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Let's go to COMIKET! - Beginners Guide to Comiket -

With 35,000 clubs participating and 520,000 attendees over the three days (based on the numbers of the 2010 winter fair), Comiket is one monster of an event. If you just intend on walking around randomly you’ll never get to the stalls you want to see. Thankfully we have expert Misamisa here to pass on a few tips to all the first time participants on how to make the most out of your Comiket experience!

Just what is Comiket?

It’s easy to think that at an event like “Comic Market” you’ll find a mass collection of ‘doujin’ (self-published) anime and manga (works usually created and published through the combined investment of members of private circles, etc) and not much else. Indeed the collection of doujin works is extensive – hence the reason for claiming the title of being a “world’s largest” event, but Comiket in fact has much, much more to offer! One of the key points of Comiket is the promotion and cultivation of personal and cultural exchanges. Apart from anime and manga, clubs and groups from all over Japan and the world, of various genres and backgrounds such as politics, economics, sports, music, art, rail, automobile, video games, etc., gather at the event to sell a range of items, including magazines, photo collections, CDs, DVDs, self-made software, and you can even interact with professional artists (and maybe score a drawing as well!).

Something like this really has to be seen for oneself though!
Whether or not you lead a successful conquest of Comiket though is determinant of one thing: the catalogue! Get your hands on the catalogue from one of the designated book stores or the cata-rom (CD-ROM catalogue) online before the event, and go over the list of participating clubs. Work out which clubs you want to visit and plan a route that will get you around to all of them in the most straightforward way possible! That way you’ll have a goal and a path to follow from the moment you arrive on the actual day! Plus the chances of getting lost will decrease significantly. The rules at Comiket always seem to change too, so for the purpose of making sure you’re aware of all the what to/not to do’s, then the catalogue is a worthy investment! You can buy it on the day at the event but if you know there’s something you just HAVE to purchase then getting your hands on the catalogue prior to the actual day is a MUST! ★★★Catalogue price – presale 2400 Yen, or 2000 Yen if bought on the day. ★★★
Inside the massive convention hall. Generally, the company booths (i.e. the huge number of companies, from publishing companies to anime and game production companies, that attend the event and run their own promotion campaigns, etc.) operate in the West Hall and the ‘doujin’ booths are set up in the East Hall. There are traffic regulations in place for following the paths and riding the escalators when moving in between the East and West halls and at times a return trip could take up to, and even more than, one hour! Your best option would be to split your days into a company booth day and a ‘doujin’ booth day. So for example, on the first day stick to the company booth area and the next day check out the ‘doujin’ area. If getting to both areas in the one day is a must though, then drag a friend along with you and split up! Comiket is a battle. As the saying goes, if you run after two hares, you will catch neither!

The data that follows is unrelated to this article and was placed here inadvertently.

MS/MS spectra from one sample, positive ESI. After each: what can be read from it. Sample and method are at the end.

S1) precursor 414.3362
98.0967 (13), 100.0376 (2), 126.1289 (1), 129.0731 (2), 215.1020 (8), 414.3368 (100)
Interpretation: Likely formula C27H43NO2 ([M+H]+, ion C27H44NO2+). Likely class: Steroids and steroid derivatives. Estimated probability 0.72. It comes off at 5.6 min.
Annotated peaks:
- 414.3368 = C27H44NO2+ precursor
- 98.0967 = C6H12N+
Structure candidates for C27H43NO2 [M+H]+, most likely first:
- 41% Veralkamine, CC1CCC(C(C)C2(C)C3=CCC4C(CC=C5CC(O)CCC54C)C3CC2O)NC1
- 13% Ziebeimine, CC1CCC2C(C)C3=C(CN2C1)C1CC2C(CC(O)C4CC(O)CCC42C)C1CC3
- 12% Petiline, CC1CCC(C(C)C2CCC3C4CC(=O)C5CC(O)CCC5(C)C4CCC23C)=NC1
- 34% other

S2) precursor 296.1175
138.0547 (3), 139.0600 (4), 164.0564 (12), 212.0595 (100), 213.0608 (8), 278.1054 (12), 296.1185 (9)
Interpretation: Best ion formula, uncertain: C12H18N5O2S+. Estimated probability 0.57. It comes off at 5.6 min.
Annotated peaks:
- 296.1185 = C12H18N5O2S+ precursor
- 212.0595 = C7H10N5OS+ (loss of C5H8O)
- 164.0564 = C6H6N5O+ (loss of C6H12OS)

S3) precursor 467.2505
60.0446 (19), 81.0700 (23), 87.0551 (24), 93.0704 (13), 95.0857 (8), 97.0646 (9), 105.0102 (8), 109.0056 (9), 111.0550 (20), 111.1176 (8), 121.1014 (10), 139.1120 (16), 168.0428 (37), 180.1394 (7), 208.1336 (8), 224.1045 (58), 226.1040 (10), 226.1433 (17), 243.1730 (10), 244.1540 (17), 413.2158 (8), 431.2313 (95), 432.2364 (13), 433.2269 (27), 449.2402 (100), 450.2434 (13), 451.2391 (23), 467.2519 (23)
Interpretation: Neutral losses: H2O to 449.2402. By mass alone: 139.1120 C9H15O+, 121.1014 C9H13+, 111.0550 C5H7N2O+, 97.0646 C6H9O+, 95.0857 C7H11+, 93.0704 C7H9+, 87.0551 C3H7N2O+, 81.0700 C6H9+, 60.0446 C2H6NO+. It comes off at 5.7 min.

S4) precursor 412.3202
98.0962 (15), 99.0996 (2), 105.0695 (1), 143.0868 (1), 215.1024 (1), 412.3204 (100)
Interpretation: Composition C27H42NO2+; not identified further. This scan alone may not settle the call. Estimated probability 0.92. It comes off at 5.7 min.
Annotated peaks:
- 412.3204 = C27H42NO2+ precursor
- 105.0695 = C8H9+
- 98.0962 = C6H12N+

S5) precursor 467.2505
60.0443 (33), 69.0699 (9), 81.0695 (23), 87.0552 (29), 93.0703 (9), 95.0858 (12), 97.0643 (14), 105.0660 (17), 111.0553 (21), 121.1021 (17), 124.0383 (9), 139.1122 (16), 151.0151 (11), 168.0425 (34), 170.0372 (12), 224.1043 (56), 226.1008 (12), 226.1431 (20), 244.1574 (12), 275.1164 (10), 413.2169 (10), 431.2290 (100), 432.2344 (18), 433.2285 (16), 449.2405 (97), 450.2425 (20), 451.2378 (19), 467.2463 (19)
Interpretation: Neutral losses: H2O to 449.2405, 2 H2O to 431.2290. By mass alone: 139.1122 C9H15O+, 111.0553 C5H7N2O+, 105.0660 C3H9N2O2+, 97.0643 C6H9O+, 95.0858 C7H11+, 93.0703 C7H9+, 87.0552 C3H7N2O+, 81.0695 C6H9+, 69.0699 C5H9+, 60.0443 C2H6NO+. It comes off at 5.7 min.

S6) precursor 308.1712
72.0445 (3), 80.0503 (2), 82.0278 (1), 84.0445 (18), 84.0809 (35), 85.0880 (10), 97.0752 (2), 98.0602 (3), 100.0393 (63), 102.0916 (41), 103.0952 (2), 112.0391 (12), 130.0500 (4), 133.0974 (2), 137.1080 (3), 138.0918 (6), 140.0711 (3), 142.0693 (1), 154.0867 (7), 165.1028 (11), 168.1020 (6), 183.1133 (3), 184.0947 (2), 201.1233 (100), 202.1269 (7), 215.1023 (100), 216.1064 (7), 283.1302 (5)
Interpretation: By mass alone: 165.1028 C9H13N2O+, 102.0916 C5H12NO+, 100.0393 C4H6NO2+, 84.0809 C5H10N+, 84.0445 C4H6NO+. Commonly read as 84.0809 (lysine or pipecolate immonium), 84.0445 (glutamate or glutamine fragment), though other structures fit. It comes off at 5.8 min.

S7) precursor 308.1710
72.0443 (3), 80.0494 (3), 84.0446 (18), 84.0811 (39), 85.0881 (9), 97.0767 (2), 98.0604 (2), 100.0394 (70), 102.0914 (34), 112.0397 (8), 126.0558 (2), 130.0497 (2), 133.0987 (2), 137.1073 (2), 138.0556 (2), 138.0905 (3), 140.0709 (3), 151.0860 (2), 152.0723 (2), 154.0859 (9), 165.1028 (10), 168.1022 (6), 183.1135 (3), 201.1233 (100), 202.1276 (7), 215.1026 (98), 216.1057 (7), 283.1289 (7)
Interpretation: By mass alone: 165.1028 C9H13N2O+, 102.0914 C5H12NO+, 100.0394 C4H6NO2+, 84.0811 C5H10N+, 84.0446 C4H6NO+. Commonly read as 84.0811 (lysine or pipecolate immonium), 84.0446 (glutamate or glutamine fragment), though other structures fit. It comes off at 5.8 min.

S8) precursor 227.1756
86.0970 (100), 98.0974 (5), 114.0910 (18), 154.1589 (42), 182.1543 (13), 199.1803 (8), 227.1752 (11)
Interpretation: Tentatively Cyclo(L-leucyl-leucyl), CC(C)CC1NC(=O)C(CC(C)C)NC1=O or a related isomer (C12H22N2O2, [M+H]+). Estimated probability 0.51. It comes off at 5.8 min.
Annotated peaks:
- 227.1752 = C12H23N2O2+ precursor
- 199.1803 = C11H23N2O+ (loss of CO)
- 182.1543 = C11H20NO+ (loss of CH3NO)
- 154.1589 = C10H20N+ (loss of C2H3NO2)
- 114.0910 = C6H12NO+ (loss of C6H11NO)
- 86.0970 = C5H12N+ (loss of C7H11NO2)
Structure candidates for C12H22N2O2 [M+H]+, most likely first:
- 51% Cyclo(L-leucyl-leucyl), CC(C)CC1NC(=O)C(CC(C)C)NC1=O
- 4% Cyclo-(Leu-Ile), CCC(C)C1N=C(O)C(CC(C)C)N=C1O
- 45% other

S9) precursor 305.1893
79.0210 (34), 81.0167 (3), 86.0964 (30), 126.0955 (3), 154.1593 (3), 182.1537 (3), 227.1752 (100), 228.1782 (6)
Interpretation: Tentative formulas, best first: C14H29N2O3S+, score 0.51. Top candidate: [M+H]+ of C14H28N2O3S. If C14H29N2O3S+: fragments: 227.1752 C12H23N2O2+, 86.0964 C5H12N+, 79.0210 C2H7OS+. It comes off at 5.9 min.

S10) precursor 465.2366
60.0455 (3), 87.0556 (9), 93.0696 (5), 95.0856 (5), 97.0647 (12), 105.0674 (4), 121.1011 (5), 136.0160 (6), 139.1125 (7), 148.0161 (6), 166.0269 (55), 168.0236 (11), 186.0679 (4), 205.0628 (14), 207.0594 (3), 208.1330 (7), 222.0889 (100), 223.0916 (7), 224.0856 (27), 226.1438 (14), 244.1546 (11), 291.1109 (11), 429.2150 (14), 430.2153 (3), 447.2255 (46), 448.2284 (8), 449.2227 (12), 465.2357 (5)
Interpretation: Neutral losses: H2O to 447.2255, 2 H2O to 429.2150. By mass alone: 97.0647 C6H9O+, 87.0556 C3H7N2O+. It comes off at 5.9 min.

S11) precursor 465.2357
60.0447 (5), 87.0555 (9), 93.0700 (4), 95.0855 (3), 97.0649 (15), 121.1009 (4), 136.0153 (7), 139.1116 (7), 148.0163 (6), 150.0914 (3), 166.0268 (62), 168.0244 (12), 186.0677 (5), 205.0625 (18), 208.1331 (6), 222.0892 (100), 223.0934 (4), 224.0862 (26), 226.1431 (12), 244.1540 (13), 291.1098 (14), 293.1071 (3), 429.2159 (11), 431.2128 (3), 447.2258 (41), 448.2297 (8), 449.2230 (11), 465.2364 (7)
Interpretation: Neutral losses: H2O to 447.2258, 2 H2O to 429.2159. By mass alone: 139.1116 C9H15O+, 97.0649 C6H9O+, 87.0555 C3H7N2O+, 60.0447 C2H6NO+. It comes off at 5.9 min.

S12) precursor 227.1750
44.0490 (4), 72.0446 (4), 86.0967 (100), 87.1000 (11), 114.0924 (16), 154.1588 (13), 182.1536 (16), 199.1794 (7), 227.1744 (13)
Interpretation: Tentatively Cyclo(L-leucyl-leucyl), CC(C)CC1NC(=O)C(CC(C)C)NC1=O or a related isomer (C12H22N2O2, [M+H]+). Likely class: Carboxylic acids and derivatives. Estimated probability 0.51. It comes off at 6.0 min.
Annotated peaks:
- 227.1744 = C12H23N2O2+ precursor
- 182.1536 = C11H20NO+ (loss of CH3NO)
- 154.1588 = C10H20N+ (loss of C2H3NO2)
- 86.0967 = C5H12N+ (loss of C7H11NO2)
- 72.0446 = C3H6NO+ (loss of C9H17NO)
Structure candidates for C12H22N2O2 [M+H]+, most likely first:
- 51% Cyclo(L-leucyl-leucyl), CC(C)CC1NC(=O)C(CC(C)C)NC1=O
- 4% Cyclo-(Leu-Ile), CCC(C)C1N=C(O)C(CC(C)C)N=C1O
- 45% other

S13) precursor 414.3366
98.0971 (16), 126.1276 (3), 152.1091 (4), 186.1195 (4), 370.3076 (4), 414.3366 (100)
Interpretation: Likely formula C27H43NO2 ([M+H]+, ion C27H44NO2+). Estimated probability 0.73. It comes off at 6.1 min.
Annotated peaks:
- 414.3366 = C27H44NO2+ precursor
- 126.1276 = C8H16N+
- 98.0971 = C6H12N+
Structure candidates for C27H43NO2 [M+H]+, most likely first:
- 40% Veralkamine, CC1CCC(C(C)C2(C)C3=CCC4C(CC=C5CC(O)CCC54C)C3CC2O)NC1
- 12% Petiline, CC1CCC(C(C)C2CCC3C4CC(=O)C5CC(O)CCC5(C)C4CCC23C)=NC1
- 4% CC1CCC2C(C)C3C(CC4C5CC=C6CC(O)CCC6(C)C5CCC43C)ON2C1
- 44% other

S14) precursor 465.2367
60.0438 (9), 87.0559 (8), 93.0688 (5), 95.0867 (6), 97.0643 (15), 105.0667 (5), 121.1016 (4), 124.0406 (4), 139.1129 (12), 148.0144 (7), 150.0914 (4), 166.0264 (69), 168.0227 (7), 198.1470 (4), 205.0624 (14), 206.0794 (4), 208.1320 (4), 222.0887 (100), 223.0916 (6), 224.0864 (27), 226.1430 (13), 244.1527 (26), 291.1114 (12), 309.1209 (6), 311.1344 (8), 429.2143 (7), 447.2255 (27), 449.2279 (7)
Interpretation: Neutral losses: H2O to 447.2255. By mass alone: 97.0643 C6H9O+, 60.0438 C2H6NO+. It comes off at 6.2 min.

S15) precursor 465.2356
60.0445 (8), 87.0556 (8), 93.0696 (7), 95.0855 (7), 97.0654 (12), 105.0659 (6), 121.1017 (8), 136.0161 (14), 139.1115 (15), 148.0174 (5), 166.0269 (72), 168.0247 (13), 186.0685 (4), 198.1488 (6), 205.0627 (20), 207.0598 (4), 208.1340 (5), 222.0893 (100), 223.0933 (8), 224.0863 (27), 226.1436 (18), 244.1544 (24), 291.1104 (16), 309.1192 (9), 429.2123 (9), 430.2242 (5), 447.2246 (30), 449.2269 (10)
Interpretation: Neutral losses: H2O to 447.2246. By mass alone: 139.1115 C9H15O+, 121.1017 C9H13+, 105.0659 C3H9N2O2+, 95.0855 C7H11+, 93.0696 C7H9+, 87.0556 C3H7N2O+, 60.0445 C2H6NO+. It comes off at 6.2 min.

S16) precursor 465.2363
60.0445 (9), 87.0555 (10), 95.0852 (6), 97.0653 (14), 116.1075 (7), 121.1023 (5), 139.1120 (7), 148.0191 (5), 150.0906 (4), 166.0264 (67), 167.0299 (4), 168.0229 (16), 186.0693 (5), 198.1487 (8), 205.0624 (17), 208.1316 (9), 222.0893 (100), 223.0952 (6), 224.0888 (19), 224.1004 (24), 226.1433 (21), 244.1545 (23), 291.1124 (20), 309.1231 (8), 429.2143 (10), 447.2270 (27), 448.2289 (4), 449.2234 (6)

Comiket is just like a dream-land for otakus. If you get too carried away you’re likely to end up spending you’re train ticket home! This is where a budget comes in handy! Set your limit beforehand and don’t walk around with your lifesavings in your pockets. This year I took part in the summer Comiket with a budget of 3000 Yen for goods and 5000 Yen for CDs. I’ll reveal my bounty to you in my next event report★
At its peak there could be up to 200,000 people all jostling inside the venue. The nearby conbini’s (convenience stores) run out of supplies fairly quickly, as do the ATM’s with their supply of cash. In the intense temperatures of the summer Comiket, a sweat cloud has even been known to form above the event hall from the heat and mass of people inside! Before you go make sure you have a drink (sports drinks are ideal), a towel, a hat to shade you from the sun (parasols are not allowed!), a light snack, and money (it would help if you got your money changed into 1000 Yen notes and 500/100 Yen coins as well). Also, you’ll be walking around for a long time so you’ll want to make sure you’re wearing comfortable shoes. There’s always a long wait to use the bathroom too, so try and plan things so nature only calls when you want it too.

Misamisa PROFILE

misamisa5.jpg●Chief editor of the free magazine “COOL JAPAN mag!”;
●Self-proclaimed otaku;
●Cosplayer; and,
●Hypermedia university student.

Misamisa Blog★, FACEBOOK, Twitter
“COOL JAPAN mag!” brings you all the latest on what’s creating buzz on the net and is a resource on all things Japanese pop-culture! We’re currently distributing to Harajuku (Japan), Hong Kong, Taiwai, Singapore and Paris.
For our test run issue I infiltrated Nico Douga headquarters for some info sourcing and also conducted interviews with popular Nico Dou community members Kettaro and Shounen T, as well as jpop culture evangelist, Takamasa Sakurai! The reviews were all positive and the mag has the go ahead to continue! So stay tuned for our first issue, coming soon!!



  • Misako Aoki's Timeless Trip in Fukuoka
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  • That's why I always love you Fukuoka
  • オタクマップ
  • Fukuoka Ramen Map
  • Interview Now
  • Cosplayers Laboratory
  • D.I.Y. Ita-Goods (Special Otaku Lecture)
  • WFS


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